Another common tactic is the distributed denial-of-service (DDoS) attack, which overloads sites and servers with traffic, crashing them. DDoS attacks can be conducted by botnets — networks of infected devices that flood targets in a coordinated way. By bringing down communication channels and government sites, DDoS attacks sow confusion and hinder a response. The impacts were clear when DDoS attacks disabled key Ukrainian government sites after Russia's 2022 invasion. What can be even more dangerous, however, is when DDoS attacks are used to mislead IT and security teams while cybercriminals operate on compromised systems. In these instances, where cybercriminals are acting undercover during DDoS, the consequences can be doubly impactful.

Finally, cyber espionage represents a significant threat, whether by stealing classified documents or gaining leverage over key figures. The 2020 SolarWinds hack allowed Russia to monitor email communications at major US federal agencies. And control can be exerted by publicizing compromising information obtained through breaches.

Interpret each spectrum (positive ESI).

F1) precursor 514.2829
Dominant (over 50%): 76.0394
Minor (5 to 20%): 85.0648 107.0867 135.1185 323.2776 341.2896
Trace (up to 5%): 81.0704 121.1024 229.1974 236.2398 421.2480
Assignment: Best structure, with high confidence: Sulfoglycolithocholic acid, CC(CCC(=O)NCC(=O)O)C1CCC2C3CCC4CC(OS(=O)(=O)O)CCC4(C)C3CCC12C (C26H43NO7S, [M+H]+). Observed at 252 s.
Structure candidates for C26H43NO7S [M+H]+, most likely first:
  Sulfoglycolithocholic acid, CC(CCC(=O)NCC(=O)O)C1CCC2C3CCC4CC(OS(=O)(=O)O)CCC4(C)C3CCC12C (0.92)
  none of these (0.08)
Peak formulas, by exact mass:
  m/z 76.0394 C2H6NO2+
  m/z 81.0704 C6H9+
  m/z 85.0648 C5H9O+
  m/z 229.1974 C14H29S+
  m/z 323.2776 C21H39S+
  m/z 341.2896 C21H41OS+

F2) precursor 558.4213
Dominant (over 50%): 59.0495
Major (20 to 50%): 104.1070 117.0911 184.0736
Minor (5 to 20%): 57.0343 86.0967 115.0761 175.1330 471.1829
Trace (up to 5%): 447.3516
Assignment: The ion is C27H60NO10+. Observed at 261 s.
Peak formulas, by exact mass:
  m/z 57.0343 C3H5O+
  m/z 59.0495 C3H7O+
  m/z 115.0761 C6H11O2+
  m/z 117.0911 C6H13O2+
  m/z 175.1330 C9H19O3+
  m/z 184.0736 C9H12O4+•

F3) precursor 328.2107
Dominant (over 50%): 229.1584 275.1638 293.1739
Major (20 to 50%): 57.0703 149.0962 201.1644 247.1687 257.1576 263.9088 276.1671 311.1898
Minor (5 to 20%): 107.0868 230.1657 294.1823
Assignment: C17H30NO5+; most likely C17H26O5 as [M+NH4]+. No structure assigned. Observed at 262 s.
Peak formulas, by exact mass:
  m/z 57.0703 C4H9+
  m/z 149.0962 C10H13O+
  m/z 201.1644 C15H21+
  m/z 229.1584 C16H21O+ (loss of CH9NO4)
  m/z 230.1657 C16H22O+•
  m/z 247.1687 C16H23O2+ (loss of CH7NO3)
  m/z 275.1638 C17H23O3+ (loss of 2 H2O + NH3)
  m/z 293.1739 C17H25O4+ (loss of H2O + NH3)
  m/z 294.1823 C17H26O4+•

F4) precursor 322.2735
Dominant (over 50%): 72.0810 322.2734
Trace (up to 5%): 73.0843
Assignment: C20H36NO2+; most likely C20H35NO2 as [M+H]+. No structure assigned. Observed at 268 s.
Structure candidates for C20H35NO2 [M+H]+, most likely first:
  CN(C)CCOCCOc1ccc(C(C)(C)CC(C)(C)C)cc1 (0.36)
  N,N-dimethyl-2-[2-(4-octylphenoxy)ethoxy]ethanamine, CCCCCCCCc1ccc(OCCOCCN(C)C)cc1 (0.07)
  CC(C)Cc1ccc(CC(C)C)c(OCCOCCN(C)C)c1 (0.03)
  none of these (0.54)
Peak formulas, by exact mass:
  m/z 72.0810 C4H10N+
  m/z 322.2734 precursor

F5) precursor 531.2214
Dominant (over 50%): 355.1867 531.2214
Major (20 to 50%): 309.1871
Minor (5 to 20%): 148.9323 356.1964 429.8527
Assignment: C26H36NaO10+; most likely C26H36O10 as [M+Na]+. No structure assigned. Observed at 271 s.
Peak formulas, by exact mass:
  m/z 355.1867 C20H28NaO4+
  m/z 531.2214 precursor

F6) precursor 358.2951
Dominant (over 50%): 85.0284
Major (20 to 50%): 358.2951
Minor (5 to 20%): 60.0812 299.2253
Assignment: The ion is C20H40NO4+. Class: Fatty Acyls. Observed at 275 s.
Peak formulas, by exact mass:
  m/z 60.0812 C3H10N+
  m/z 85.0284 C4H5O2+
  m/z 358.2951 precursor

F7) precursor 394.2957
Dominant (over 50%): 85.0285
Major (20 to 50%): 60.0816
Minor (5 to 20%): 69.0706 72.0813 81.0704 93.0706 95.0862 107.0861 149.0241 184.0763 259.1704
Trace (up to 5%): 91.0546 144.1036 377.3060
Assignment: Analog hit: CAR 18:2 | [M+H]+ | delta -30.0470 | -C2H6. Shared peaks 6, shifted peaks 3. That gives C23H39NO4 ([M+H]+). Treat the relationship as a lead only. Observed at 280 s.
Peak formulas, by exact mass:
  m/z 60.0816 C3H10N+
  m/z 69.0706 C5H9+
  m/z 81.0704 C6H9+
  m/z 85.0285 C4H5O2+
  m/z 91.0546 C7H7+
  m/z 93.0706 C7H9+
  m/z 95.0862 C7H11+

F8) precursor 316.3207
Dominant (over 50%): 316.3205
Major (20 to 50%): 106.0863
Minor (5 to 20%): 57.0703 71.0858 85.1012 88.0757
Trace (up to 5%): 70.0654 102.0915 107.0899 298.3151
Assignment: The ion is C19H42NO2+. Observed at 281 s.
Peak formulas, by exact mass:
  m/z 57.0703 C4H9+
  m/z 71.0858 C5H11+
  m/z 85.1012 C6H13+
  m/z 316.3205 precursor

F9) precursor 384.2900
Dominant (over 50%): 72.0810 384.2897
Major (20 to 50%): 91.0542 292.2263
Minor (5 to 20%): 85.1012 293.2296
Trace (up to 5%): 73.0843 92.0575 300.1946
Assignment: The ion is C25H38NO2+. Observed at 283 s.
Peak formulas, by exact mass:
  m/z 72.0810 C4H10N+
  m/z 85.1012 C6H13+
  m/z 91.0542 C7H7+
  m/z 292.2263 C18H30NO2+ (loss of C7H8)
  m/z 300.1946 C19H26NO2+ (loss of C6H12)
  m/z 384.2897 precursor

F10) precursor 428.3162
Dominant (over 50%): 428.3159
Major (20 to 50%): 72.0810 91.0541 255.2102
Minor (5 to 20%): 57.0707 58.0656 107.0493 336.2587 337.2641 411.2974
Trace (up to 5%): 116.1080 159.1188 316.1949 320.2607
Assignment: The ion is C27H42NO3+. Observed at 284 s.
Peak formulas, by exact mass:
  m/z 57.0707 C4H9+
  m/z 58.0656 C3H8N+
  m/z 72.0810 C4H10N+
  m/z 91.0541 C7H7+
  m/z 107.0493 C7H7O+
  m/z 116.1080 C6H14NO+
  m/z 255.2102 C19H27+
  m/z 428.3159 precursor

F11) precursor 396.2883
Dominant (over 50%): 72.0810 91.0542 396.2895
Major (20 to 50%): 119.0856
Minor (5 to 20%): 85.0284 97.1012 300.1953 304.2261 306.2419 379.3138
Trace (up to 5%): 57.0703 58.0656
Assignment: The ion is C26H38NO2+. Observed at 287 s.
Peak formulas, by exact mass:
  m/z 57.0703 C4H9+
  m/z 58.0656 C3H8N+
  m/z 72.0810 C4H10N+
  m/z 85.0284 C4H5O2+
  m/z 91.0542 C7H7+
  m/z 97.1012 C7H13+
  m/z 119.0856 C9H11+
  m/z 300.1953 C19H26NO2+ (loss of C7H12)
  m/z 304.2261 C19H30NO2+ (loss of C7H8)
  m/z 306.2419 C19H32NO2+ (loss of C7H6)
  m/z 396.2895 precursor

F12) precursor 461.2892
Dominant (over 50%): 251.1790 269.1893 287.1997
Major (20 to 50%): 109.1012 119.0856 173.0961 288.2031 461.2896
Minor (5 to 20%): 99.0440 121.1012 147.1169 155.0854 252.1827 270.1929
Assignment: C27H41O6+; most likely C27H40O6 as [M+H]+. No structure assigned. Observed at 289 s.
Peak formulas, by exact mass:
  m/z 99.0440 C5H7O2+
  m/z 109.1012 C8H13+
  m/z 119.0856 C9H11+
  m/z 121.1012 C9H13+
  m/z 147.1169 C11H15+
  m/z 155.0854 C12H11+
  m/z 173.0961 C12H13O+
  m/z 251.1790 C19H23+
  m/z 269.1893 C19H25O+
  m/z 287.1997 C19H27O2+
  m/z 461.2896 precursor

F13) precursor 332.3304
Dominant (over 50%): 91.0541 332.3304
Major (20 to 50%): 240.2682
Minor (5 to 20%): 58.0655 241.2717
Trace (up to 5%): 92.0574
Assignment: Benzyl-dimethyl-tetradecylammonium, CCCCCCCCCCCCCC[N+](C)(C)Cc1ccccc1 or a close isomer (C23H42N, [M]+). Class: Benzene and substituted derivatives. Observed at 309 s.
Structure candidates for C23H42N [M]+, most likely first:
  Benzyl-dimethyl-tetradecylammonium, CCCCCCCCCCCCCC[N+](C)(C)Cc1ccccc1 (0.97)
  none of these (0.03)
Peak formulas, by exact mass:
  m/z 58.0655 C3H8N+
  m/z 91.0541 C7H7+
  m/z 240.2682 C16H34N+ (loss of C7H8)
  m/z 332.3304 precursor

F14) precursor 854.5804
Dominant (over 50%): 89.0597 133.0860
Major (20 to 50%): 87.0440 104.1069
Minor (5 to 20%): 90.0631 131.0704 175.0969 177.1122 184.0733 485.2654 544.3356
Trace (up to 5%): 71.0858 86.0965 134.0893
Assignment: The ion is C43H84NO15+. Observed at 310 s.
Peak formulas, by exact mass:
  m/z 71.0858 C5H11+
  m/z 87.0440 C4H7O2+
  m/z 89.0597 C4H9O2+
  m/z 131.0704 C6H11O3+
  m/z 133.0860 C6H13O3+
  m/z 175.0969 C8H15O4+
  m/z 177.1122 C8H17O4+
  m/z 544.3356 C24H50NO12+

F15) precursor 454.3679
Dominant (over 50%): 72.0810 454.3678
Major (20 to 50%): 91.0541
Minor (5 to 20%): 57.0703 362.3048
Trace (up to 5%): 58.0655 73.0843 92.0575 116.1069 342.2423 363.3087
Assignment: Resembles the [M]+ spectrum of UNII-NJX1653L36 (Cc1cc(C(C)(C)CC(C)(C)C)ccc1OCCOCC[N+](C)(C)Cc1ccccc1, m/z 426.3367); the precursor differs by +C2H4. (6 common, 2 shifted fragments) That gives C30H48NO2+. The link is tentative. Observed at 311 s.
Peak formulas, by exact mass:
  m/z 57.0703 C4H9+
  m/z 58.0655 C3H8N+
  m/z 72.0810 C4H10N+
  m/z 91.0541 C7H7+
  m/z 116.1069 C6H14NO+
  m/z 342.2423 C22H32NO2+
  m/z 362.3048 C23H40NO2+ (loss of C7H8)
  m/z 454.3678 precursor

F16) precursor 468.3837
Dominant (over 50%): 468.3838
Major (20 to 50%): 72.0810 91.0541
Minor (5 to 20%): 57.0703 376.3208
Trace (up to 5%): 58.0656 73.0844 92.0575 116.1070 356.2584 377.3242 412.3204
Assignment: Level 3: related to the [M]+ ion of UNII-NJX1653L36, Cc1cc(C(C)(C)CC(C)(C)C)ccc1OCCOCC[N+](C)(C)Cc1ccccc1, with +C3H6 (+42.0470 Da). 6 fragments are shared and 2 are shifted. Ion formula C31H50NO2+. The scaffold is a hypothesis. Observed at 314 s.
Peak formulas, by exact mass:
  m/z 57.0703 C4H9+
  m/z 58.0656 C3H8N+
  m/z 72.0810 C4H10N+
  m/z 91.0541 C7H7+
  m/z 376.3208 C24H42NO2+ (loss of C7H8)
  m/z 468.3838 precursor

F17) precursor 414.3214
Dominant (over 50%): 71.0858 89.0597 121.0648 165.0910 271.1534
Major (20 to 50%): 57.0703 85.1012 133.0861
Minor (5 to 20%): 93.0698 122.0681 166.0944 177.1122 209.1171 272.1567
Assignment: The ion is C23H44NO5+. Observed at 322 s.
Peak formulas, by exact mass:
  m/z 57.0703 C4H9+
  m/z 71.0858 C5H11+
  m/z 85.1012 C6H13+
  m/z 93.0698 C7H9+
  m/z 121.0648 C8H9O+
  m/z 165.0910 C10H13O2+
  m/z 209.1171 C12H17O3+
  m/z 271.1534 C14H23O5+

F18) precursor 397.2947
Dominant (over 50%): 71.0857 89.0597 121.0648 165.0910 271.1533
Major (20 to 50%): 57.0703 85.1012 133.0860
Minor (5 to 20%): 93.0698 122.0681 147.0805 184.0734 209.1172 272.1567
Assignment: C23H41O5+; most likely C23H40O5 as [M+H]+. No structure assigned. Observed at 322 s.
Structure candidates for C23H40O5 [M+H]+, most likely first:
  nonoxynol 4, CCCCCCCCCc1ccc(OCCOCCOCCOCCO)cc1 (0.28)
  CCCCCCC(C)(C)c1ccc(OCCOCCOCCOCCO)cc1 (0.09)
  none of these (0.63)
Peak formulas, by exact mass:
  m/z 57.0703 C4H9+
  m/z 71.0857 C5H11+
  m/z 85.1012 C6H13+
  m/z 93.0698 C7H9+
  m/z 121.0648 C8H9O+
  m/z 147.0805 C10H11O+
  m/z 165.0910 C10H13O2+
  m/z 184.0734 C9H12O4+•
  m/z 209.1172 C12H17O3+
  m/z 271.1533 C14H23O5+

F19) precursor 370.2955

Cyber Warfare Impacts

At a tactical level, taking command and communication systems offline hinders coordination between governments and military forces. Jamming signals or crashing networks blinds units from central guidance, hinders intelligence-sharing between allies, and disrupts supply chains.

For civilians, attacks disabling power, water, transportation, and other essential infrastructure directly threaten public health and safety. But aside from the very real and direct physical impact that cyberattacks can have on people, such events can demoralize the public, seed panic, and turn sentiment against wartime leadership already strained to restore services.

At a broader strategic level, infiltrating classified databases provides invaluable intelligence to shape propaganda and psychological operations. The ability to leak stolen data, whether truthful or manipulated, allows less conventionally powerful state and non-state forces to gain influence domestically and internationally. 

Protecting Against Cyber Threats

To harden national defenses against the rising tide of cyber warfare, governments must make critical infrastructure security a top priority while keeping sight of the other crucial elements of a resilient security posture.

This includes governments closely monitoring their own systems, updating software, insulating sensitive systems, and enacting strict cybersecurity standards across agencies. Robust threat-intelligence sharing between security bodies and private sector partners is also key.